As of Friday, the water in the lake, formed by the Hoover Dam on the Colorado River, was around 1,042.3 feet above sea level, a decline of more than 43 feet from 1,085.95 feet by the end of January 2021, according to data from the US Bureau of Reclamation.

The highest recorded level of the lake was in 1983 when it was 1,225 feet above sea level.

The Bureau of Reclamation’s 24-month outlook released last month said it was forecasting the most probable lake level would be 1,014.86 feet by September 2023.

Lake Mead currently provides municipal water for the cities of Las Vegas, Henderson, North Las Vegas, and Boulder City, as well as municipal and industrial water and irrigation water for downstream users, according to the US National Park Service.

“Altogether, about 25,000,000 people rely on water from Lake Mead, and it is unlikely that the Southwest could have developed as it has without it,” said the agency in an overview of the lake on its official website.

Lake Mead and Lake Powell, two of the largest reservoirs in US, hit lowest water levels amid megadrought. (Pic credit: ;

If the reservoir drops below 895 feet, a possibility still years away, the lake would reach dead pool status, with potentially catastrophic consequences for millions of people across Arizona, California and Nevada, and parts of Mexico.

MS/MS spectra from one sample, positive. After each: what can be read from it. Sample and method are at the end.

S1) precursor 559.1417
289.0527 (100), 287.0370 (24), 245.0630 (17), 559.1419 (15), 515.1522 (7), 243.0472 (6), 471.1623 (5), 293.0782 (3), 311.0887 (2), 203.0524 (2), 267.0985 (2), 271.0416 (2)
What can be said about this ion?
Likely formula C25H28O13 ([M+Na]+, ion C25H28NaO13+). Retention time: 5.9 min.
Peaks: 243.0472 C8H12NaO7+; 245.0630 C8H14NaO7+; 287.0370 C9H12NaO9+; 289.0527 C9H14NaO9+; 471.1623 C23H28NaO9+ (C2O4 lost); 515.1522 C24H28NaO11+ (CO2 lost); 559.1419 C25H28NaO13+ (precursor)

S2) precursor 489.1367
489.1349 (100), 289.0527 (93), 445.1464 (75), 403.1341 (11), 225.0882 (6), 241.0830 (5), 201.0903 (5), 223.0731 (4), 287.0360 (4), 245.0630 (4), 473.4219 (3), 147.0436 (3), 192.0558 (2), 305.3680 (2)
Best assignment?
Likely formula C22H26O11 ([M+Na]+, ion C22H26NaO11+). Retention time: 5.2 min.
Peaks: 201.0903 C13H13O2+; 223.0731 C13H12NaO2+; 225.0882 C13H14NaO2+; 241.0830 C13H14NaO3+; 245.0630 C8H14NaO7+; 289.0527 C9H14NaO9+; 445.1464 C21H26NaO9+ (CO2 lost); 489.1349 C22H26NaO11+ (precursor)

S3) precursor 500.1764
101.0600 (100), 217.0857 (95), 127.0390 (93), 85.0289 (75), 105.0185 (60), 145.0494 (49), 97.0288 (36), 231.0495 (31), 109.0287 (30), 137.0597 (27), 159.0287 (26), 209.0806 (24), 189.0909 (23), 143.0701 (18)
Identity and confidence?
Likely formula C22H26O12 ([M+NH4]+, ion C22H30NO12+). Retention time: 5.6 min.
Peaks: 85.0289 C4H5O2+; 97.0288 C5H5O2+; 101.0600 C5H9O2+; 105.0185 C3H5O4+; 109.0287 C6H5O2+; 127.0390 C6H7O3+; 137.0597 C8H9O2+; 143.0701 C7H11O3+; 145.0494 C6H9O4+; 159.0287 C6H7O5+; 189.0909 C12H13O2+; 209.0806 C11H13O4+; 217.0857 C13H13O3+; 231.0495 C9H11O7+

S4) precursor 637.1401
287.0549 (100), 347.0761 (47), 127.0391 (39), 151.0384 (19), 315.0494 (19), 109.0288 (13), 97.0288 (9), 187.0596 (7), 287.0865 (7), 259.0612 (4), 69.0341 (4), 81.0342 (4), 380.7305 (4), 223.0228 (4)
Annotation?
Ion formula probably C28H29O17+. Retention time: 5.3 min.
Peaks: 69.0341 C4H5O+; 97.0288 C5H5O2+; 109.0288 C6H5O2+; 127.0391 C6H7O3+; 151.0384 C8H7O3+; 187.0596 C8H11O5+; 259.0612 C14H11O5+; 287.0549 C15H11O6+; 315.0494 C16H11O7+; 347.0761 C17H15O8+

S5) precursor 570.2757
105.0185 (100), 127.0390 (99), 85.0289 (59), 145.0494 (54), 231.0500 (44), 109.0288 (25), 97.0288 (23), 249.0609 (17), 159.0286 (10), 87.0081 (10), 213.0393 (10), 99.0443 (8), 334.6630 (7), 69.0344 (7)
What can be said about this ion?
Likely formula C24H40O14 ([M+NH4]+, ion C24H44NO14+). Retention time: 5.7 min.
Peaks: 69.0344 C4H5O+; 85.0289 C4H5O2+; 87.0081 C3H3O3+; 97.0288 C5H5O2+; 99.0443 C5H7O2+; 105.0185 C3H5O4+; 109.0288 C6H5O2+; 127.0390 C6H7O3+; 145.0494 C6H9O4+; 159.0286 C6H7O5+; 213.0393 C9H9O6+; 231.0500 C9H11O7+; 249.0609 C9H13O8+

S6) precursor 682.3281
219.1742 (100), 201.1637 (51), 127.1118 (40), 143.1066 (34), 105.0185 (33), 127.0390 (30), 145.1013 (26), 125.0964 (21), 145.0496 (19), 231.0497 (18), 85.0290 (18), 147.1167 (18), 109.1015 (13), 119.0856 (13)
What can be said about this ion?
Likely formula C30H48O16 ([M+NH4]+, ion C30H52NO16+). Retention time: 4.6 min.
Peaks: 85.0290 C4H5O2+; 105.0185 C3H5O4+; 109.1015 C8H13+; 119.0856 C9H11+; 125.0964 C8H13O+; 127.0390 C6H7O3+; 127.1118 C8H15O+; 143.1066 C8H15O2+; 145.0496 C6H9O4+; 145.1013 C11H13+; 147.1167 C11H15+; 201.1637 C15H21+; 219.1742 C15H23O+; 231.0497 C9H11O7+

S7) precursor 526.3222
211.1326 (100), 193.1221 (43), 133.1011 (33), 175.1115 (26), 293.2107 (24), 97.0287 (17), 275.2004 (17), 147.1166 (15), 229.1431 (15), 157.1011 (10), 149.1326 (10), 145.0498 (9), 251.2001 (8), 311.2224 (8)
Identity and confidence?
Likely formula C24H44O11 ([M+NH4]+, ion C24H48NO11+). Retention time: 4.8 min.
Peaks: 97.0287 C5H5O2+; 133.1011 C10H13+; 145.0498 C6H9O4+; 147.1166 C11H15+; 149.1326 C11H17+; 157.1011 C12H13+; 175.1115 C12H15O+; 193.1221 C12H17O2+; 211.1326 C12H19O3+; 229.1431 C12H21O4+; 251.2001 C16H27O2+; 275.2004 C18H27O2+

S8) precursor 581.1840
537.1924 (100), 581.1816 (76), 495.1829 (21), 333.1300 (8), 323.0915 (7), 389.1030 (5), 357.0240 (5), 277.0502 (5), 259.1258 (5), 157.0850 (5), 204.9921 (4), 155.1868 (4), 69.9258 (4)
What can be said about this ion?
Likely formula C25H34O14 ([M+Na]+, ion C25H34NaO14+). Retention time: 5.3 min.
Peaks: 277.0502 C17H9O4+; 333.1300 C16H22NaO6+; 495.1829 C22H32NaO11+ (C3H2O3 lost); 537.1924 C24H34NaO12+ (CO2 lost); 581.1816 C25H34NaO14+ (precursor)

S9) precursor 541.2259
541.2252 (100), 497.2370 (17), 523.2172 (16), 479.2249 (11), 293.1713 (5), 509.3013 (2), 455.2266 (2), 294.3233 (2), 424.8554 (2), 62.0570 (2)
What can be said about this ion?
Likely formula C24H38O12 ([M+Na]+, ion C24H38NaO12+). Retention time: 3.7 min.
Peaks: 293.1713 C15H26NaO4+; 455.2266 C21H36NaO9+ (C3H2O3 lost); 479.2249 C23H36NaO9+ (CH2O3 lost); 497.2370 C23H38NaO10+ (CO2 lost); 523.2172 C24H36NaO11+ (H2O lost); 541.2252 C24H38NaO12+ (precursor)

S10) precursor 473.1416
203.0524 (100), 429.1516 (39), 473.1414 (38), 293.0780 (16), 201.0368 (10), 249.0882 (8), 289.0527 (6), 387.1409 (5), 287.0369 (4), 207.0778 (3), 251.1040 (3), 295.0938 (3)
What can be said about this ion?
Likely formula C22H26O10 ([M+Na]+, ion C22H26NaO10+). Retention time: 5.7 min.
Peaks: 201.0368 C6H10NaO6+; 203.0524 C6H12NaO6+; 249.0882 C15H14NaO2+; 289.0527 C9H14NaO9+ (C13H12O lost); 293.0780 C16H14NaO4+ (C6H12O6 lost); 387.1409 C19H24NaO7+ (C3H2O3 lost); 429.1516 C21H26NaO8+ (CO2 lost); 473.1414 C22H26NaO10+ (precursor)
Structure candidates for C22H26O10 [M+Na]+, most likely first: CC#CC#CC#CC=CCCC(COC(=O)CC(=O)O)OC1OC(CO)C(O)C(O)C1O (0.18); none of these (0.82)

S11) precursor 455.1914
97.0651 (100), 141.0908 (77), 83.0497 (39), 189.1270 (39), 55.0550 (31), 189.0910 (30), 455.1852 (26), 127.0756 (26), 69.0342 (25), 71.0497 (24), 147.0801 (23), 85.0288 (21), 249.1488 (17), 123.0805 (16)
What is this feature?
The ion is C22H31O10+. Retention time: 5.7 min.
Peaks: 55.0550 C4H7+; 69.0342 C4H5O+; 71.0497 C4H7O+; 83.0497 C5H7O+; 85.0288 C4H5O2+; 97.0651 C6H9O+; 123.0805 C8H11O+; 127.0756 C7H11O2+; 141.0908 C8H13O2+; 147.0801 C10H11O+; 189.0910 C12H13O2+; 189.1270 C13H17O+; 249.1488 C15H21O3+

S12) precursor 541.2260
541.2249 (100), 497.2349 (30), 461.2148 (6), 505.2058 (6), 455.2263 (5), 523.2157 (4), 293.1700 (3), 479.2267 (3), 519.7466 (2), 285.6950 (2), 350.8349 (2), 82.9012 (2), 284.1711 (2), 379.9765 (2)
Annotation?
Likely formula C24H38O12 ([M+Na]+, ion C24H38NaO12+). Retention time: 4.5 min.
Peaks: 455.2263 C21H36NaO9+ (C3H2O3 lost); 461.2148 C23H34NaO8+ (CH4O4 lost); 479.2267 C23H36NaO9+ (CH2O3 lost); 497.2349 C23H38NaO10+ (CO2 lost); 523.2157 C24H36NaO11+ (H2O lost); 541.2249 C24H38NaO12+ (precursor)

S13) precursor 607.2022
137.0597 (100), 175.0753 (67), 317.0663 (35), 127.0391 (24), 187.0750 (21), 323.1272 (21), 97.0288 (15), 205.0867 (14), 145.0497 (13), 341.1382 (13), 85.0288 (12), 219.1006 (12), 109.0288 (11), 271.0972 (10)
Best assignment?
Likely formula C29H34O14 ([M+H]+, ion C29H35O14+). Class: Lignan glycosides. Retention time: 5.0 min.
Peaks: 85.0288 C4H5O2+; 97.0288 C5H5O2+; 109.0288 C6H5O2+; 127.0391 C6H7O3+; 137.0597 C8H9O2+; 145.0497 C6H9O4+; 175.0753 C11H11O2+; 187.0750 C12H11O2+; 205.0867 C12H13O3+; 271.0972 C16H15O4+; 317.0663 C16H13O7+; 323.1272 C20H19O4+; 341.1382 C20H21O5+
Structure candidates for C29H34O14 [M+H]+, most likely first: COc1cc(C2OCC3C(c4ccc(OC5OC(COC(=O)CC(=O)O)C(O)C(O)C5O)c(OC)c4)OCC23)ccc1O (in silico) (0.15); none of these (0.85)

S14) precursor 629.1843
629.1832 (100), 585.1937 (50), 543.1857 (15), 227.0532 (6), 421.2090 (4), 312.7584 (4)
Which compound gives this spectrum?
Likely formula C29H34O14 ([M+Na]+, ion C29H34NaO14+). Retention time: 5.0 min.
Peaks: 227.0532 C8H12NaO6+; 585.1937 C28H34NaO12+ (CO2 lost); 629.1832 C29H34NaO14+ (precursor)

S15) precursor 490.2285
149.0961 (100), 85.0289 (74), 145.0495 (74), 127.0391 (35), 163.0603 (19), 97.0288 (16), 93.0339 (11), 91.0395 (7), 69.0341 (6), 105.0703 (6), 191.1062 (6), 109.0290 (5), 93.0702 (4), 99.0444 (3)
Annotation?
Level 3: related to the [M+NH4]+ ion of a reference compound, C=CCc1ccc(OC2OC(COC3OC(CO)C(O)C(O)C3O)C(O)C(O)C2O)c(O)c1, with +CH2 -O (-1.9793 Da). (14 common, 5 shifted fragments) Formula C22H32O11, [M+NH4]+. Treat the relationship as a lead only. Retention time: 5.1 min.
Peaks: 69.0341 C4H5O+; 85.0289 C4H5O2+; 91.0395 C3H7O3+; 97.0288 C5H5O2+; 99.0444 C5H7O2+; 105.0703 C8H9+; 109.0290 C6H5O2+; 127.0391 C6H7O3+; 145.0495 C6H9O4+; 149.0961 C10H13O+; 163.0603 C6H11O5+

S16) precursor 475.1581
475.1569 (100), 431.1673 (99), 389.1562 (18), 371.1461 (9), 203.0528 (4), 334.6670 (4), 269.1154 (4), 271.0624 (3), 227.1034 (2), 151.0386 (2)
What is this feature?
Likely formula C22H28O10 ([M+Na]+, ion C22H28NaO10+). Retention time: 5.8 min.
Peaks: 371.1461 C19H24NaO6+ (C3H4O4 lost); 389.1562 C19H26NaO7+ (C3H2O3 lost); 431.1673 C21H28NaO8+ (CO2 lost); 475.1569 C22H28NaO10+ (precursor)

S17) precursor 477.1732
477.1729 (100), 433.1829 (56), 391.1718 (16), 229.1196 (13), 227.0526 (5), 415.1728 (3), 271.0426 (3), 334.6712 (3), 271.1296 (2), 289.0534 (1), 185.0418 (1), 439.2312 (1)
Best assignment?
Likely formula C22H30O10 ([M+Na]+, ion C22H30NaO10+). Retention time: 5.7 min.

If the lake’s surface drops another 150 feet, there will not be enough water flowing through Hoover Dam to supply large metropolitan centres downstream, including Las Vegas, Phoenix, Los Angeles and San Diego.

The megadrought is draining Lake Mead faster than anticipated.

Water shortages and demand on the Colorado River Basin will require reductions in water use of 2 million to 4 million acre-feet in 2023 to preserve “critical levels”.

Last August, the federal government declared a shortage on the Colorado River for the first time, triggering substantial cutbacks in water deliveries to Arizona and Nevada, as well as Mexico.

Many Arizona farmers have left some fields dry and unplanted, and have turned to more groundwater pumping.

The megadrought that has gripped the southwestern US for the past 22 years is the worst in at least 1,200 years, according to a research published in the journal Nature Climate Change.

Jason Smerdon, one of the study’s authors and a climate scientist at Columbia University’s Lamont-Doherty Earth Observatory, was quoted as saying that global warming has made the megadrought more extreme because it creates a “thirstier” atmosphere that is better able to pull moisture out of forests, vegetation and soil.

While the Colorado River has been affected by previous droughts, a warming climate is predicted to alter the water cycle in new ways.

File photo of Glen Canyon Dam on Lake Powell in northern Arizona, the United States. ( Photo credit: The U.S. Bureau of Reclamation official website/Xinhua/IANS)

Long range climate predictions are for warmer winter temperatures in the Southwest, less snowpack in the Rocky Mountains, and less melted snow able to find its way into the Colorado River, the National Park Service noted.

Droughts in US West have also led water levels in many other major lakes to drop dramatically.

Shasta Lake, the largest reservoir in California, is reportedly at less than half of where it usually should be in early May.

Water level of the Great Salt Lake in Utah hit historic low earlier this month for the second time in less than a year.